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Author Topic: Prosigns  (Read 2246 times)
W5HTW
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« on: November 03, 2001, 09:27:35 PM »


When did "BK" replace "K" as the standard "go ahead" (invitation to transmit)  on CW?

When did we drop "DE" Huh   LIke:  CQ CQ CQ W5HTW W5HTW W5HTW BK

Will we soon be saying:  "OK OM, TKS UR RST 589 QSL?? BK"

Really, what happened to "K" and "DE?"

Ed W5HTW
 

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W9GB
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« Reply #1 on: November 04, 2001, 11:21:08 AM »

Ed -

News to me.  While I listen on 15 or 40 meters, I have not noticed this change.  The CW contacts that I have had do not do this.  ??

Greg
w9gb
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N5XM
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« Reply #2 on: November 04, 2001, 02:11:12 PM »

There are idioms in every language ( not IDIOTS, hi ) and I don't see it as a matter that "We" changed anything. There is no "we". Some use a period, others use a pause. So what? With age differences from teens to nineties, do you really expect everyone to use prosigns the same way? I don't. There are a of things that bother me more, for example: The other day I was sending CQ on 40 meters, and I heard this guy come back to my call, and not only did he not care to take the time to even half-way zero beat my frequency, he sloppily sent his call only one time. Jeez, I copied his call, and adjusted my frequency to his, and we completed our QSO, but how inconsiderate that this clown was too lazy to send his call twice as is considered good practice, and heaven forbid he could be on frequency enough that I could copy him. I'm thinking, if you are too lazy to even tune me in, go take a nap or something and we can work after you get rested up. This kind of inconsiderate behaviour bothers me a heck of a lot more than the fact that someone might prefer different prosigns than I use.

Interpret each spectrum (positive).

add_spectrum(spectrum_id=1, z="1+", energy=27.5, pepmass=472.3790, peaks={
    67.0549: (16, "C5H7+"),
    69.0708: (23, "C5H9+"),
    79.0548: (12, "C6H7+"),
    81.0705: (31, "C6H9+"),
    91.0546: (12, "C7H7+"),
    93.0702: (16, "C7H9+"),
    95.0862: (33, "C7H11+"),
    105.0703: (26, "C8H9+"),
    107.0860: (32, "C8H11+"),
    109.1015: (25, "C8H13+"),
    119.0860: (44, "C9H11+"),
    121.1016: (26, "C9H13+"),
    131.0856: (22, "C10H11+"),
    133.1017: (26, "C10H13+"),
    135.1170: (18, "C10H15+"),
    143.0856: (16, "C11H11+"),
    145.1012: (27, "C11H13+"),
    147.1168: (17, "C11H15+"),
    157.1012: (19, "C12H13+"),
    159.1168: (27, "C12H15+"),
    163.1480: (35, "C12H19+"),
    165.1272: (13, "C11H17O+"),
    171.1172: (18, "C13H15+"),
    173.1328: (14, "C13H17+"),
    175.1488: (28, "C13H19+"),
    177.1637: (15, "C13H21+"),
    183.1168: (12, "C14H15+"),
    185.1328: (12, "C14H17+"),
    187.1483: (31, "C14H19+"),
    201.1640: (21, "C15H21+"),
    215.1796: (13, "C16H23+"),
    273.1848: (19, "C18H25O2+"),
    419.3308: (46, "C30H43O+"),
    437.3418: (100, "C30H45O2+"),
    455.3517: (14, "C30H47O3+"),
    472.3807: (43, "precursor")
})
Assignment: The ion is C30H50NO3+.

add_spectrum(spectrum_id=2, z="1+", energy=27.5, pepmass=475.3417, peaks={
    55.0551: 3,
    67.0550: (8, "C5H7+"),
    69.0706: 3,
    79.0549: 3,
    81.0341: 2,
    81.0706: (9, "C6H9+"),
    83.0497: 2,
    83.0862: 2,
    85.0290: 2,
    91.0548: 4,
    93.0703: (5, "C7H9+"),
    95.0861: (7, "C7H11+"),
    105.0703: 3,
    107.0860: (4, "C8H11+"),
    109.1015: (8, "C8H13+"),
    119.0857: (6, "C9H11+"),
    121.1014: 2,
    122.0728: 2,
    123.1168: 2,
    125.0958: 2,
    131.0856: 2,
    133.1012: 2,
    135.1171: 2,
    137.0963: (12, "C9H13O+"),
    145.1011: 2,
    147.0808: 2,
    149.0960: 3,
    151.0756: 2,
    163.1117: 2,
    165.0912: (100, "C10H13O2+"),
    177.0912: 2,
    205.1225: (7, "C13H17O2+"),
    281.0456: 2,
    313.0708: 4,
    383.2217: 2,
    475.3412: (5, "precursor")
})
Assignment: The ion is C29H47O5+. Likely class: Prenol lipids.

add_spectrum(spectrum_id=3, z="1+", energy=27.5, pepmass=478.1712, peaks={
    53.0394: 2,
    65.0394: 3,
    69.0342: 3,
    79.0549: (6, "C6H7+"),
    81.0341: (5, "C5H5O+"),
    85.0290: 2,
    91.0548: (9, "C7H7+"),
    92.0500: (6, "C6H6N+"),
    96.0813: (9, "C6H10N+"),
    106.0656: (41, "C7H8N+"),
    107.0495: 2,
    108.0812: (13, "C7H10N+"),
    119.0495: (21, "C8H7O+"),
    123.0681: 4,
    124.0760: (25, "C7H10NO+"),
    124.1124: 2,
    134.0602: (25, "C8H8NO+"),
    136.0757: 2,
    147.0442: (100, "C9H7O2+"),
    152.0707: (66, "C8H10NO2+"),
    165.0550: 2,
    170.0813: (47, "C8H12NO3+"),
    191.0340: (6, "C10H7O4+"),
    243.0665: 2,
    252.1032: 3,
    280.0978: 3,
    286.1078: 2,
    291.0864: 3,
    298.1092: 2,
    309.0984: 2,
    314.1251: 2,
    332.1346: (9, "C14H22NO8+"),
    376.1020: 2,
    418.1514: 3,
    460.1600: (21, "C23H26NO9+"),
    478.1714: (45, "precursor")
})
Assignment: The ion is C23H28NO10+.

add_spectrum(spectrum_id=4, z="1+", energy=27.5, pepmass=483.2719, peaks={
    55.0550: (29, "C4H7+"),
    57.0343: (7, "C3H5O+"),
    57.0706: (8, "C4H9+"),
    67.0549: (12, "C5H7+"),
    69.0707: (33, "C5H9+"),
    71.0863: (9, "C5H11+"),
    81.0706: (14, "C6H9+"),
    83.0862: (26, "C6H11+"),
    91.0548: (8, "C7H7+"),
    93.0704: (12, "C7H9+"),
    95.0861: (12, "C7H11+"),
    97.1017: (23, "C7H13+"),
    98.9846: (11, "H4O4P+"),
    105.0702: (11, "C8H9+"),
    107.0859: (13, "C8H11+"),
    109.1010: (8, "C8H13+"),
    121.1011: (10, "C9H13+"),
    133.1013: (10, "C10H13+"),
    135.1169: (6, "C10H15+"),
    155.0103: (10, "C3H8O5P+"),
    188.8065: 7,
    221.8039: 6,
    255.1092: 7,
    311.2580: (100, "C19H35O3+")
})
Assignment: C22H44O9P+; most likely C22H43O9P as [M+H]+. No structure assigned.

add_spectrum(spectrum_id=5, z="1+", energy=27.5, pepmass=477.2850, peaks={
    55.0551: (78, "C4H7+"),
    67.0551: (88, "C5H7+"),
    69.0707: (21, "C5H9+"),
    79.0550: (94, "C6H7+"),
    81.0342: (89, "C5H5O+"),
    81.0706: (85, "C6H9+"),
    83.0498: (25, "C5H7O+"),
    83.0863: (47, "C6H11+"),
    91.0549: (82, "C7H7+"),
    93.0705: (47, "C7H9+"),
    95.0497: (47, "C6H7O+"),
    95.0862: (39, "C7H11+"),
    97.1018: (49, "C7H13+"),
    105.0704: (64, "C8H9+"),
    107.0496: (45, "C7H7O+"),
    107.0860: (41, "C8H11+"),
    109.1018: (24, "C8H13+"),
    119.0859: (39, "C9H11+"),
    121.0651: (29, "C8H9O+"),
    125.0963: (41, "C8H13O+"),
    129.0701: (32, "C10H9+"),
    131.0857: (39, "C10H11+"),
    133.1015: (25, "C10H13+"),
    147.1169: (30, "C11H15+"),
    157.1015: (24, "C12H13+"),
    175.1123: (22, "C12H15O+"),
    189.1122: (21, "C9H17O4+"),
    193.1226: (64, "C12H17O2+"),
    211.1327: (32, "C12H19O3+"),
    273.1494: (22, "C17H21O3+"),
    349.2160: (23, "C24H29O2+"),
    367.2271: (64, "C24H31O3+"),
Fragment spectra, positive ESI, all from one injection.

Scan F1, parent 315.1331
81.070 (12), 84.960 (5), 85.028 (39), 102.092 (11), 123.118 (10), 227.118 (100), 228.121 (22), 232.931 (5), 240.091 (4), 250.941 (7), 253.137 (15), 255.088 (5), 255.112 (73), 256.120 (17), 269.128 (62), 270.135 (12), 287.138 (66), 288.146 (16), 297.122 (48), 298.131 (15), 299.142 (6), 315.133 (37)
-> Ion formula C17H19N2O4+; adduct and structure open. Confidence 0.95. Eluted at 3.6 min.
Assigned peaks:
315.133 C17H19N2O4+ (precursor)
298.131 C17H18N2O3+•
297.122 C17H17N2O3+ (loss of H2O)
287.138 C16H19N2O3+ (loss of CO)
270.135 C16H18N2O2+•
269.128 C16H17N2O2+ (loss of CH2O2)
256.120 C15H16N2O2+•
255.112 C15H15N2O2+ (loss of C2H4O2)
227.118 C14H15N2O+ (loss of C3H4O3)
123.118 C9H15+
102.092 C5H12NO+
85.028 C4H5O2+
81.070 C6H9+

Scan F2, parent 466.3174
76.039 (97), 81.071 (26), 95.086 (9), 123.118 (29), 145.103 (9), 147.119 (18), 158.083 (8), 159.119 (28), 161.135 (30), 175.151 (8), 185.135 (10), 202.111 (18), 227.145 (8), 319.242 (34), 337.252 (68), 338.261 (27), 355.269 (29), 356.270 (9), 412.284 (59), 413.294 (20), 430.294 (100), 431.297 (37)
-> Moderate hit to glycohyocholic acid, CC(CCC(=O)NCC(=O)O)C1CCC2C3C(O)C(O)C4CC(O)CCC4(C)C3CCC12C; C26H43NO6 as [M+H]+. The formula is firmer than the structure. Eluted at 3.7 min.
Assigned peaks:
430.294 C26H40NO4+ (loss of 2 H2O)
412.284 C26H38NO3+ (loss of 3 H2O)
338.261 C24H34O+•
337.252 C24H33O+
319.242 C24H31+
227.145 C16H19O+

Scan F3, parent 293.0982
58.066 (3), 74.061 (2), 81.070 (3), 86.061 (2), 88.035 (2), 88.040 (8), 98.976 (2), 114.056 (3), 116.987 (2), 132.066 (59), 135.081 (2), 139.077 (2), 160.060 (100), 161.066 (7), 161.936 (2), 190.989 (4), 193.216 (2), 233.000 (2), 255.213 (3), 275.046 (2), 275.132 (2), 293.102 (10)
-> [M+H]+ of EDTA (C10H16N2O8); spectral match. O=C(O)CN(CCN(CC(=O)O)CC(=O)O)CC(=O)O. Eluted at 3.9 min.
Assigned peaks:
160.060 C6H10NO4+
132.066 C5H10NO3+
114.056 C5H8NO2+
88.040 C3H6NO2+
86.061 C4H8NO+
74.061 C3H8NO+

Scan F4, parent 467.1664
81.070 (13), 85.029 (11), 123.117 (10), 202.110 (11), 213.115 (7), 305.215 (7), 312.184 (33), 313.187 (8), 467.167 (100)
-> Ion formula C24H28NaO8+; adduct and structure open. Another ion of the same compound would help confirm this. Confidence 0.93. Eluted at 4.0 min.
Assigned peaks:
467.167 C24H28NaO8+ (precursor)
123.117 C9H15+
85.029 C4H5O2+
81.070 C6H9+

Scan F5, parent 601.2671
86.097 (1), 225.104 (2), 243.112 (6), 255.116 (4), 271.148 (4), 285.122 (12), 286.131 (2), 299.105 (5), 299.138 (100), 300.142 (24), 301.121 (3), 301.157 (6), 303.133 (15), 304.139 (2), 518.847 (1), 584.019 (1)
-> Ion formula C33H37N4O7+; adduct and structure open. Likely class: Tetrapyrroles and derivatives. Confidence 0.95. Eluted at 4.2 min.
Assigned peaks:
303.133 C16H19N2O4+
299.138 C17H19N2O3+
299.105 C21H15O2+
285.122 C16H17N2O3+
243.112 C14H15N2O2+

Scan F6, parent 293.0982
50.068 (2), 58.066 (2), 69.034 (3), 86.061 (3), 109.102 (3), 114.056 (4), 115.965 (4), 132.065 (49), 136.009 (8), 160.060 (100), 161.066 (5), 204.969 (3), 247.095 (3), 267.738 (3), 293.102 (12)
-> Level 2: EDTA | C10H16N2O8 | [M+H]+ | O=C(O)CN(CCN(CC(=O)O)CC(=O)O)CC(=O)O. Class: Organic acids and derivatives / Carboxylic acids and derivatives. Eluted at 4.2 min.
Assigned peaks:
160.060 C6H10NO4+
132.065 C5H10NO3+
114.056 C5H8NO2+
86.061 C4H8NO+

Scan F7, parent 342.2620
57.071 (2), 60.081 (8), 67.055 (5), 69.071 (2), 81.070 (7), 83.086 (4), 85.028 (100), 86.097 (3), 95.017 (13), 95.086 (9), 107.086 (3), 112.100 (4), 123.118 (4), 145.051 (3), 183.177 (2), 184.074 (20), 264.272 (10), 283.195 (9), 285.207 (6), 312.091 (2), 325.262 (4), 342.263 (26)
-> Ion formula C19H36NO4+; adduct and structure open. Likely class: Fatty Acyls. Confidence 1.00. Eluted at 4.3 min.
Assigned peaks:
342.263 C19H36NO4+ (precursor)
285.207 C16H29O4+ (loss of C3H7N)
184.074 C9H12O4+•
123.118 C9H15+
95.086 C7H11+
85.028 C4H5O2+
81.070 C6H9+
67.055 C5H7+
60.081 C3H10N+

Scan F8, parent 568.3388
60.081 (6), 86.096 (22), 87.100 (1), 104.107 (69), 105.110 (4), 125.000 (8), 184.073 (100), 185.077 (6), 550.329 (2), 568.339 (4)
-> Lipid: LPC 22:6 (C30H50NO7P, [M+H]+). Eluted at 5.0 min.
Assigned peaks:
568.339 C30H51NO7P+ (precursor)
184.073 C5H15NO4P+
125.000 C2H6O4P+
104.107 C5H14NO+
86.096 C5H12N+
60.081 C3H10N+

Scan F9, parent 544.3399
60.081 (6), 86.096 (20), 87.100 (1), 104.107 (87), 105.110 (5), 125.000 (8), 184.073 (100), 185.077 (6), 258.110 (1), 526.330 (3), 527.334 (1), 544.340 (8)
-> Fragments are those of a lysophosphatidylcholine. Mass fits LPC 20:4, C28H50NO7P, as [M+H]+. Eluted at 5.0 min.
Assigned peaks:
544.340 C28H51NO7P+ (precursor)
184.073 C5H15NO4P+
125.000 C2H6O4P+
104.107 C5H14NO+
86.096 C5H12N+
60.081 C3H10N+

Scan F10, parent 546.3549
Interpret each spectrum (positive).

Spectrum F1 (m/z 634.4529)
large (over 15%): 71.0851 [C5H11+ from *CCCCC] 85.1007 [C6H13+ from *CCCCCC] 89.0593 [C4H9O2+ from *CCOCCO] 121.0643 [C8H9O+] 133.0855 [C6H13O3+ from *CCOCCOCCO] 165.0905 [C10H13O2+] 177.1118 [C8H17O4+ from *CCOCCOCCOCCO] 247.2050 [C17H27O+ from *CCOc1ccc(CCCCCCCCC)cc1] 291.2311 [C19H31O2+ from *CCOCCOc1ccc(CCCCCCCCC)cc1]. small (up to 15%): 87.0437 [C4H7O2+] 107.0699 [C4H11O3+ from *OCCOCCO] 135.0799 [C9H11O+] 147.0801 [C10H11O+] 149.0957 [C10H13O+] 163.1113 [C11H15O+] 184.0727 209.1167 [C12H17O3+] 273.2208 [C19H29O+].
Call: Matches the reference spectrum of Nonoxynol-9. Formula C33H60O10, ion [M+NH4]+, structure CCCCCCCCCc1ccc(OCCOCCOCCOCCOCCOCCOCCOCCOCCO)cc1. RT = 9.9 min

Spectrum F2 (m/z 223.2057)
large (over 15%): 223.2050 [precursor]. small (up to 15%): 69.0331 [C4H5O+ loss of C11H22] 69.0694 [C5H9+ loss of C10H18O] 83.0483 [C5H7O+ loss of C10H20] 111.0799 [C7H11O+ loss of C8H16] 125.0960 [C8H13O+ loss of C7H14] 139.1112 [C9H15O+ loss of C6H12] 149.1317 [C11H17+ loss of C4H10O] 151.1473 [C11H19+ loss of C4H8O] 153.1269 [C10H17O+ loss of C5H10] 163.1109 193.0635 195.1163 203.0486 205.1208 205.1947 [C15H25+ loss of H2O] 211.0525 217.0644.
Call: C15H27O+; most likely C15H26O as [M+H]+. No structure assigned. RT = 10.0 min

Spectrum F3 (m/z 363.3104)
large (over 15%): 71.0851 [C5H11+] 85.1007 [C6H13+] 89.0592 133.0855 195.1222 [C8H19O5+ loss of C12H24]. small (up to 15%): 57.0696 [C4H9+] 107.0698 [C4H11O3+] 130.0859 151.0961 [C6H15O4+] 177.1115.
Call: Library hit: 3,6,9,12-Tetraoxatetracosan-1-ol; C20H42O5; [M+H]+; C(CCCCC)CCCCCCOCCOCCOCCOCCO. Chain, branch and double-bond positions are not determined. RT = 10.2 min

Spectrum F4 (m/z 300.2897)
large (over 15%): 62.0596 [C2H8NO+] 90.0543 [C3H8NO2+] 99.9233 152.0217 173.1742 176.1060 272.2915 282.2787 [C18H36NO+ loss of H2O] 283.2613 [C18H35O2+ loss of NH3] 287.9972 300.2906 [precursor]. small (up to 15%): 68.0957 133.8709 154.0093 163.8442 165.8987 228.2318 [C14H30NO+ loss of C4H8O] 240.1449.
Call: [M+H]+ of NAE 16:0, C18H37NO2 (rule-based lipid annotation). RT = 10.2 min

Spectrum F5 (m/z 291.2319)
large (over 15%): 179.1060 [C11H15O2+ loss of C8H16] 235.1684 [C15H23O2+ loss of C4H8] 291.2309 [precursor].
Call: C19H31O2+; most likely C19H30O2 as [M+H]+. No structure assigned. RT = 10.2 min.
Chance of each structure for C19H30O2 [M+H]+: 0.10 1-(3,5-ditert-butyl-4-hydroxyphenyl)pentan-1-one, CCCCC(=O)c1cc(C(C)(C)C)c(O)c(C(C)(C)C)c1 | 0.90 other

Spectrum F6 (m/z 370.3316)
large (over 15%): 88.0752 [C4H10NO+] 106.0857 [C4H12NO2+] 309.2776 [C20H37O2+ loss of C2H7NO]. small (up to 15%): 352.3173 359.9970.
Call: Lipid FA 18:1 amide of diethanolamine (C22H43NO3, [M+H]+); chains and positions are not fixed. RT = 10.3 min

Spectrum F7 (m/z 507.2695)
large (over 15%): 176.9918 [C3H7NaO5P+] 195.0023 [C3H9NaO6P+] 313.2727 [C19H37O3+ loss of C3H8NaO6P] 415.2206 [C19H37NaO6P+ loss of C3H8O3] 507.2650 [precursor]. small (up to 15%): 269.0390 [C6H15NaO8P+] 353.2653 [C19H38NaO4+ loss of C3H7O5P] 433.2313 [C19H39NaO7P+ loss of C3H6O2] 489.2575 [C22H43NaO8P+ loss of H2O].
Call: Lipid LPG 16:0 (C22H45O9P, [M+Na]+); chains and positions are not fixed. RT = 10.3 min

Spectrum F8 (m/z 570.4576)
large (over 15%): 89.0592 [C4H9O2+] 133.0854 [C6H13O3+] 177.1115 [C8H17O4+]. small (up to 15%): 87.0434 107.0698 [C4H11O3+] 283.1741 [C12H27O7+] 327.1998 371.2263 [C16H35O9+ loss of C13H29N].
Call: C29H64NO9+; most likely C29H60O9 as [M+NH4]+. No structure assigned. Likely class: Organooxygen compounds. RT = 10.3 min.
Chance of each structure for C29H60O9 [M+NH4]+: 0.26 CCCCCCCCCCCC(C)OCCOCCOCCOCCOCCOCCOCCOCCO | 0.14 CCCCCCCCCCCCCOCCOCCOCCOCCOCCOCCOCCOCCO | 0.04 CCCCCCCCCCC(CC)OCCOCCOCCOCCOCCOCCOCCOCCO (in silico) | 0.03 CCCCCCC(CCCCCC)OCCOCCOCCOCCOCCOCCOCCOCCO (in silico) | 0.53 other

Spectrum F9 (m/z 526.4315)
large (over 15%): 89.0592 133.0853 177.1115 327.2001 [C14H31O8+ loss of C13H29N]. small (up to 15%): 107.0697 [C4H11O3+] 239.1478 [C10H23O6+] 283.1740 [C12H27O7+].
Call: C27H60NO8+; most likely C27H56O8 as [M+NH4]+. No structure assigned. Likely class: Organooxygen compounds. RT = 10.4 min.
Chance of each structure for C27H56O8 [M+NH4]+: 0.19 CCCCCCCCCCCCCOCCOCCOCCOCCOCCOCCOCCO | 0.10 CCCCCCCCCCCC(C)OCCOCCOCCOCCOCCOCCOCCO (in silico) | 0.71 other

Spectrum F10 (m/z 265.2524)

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WB2WIK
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« Reply #3 on: November 05, 2001, 04:50:29 PM »

I agree prosigns don't matter, much.  There's always been a reluctance to send any extra data than is absolutely necessary in contests, for example.  When trying to hit 300 QSOs per hour in a DX contest, every extra dit sent is a time waster.  In a casual ragchew, there's time to burn, so do whatever feels good.

The first time I noted the difference between "regular" and "big gun/contester" prosigns was more than 30 years ago, when I realized the guns all sent TU to indicate the end of a contact.  Thinking a bit, this made sense.  It does indeed indicate "I'm done," since it means "thank you;" it's also courteous, and takes less time to send than TNX or QSL or CFM or anything else that might have similar meaning.

73 de Steve WB2WIK/6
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K0RS